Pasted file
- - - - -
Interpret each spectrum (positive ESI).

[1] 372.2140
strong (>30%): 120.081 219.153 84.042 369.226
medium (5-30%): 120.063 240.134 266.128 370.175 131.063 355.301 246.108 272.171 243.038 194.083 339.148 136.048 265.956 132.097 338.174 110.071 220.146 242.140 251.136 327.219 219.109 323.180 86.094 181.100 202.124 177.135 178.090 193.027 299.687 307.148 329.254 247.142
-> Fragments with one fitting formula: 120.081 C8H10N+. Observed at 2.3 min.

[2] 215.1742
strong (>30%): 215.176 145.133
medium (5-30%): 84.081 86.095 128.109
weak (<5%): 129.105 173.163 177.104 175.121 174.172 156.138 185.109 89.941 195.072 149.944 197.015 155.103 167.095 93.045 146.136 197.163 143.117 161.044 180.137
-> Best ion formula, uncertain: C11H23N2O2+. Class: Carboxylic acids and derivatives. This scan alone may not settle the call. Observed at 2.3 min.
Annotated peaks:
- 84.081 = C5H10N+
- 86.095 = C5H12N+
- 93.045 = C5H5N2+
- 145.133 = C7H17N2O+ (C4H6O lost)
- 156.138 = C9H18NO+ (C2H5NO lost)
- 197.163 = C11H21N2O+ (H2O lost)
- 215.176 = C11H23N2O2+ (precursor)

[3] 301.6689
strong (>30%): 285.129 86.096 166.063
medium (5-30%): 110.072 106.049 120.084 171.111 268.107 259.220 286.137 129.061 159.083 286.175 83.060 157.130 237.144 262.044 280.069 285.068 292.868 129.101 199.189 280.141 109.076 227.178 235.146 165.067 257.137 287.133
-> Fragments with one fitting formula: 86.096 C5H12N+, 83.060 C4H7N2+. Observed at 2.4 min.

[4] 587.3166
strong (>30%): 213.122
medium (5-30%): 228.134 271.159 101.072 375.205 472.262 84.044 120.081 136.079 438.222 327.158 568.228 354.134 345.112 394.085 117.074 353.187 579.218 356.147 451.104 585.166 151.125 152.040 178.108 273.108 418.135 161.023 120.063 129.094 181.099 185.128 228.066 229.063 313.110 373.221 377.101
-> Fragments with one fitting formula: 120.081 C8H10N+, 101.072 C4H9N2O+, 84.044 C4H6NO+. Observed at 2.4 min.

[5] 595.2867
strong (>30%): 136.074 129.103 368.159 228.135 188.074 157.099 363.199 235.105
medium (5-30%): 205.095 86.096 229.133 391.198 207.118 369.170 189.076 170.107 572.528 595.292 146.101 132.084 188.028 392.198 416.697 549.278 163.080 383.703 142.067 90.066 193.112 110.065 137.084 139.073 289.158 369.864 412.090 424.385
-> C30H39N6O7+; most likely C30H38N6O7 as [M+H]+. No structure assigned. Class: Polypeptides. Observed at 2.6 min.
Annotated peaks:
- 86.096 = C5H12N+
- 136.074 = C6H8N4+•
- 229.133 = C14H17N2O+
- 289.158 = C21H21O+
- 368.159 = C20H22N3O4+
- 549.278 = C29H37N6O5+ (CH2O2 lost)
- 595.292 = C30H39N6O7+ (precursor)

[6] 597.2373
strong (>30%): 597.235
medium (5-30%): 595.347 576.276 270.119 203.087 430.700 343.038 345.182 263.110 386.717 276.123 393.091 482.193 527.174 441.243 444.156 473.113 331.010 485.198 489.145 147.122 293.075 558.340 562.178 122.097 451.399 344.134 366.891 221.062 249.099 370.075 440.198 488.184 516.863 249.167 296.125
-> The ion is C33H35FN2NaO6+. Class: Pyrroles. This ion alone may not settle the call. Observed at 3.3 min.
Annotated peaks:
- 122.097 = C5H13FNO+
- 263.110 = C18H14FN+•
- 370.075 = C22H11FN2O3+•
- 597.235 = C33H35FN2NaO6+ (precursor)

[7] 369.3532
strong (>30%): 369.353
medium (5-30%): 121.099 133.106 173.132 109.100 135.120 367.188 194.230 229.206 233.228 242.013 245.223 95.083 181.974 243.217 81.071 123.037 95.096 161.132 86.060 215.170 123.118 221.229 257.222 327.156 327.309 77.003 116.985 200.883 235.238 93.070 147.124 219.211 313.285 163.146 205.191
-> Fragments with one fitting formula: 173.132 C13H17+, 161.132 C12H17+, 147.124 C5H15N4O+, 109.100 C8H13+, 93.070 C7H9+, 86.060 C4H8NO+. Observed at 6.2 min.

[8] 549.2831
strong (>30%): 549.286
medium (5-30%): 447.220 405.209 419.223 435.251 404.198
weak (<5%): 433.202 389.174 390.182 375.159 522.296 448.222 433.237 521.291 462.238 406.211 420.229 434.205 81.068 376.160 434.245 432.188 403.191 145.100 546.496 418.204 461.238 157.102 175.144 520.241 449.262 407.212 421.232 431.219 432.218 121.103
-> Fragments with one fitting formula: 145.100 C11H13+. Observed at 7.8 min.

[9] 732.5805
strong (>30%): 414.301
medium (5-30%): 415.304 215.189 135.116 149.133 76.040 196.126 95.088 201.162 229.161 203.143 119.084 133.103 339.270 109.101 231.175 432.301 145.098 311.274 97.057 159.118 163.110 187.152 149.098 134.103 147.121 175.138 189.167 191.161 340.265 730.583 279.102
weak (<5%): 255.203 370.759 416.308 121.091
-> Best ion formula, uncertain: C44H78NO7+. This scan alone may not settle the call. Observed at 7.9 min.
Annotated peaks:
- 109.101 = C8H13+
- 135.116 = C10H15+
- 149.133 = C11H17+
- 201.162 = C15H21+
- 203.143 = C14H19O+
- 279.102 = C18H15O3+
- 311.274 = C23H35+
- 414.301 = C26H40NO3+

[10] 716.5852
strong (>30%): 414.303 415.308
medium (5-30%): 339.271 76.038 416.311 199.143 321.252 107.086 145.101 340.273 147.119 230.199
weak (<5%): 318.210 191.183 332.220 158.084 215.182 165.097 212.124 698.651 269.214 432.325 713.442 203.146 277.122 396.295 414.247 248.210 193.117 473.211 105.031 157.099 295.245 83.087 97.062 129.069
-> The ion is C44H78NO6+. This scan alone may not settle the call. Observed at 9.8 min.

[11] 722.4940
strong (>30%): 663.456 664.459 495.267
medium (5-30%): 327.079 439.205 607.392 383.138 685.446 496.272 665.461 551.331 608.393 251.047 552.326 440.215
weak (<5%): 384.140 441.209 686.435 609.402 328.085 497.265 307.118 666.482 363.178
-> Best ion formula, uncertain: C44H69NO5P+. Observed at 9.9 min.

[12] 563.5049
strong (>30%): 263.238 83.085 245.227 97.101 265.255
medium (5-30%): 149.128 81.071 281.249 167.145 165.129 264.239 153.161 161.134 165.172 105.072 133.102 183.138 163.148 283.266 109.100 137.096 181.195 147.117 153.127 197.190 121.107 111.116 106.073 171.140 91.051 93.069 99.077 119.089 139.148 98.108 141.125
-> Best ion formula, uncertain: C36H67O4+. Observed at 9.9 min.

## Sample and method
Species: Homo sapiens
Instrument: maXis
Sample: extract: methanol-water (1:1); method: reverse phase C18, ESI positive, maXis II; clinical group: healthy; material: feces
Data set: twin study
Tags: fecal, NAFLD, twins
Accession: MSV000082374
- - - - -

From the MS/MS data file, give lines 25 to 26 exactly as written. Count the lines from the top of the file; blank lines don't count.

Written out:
medium (5-30%): 228.134 271.159 101.072 375.205 472.262 84.044 120.081 136.079 438.222 327.158 568.228 354.134 345.112 394.085 117.074 353.187 579.218 356.147 451.104 585.166 151.125 152.040 178.108 273.108 418.135 161.023 120.063 129.094 181.099 185.128 228.066 229.063 313.110 373.221 377.101
-> Fragments with one fitting formula: 120.081 C8H10N+, 101.072 C4H9N2O+, 84.044 C4H6NO+. Observed at 2.4 min.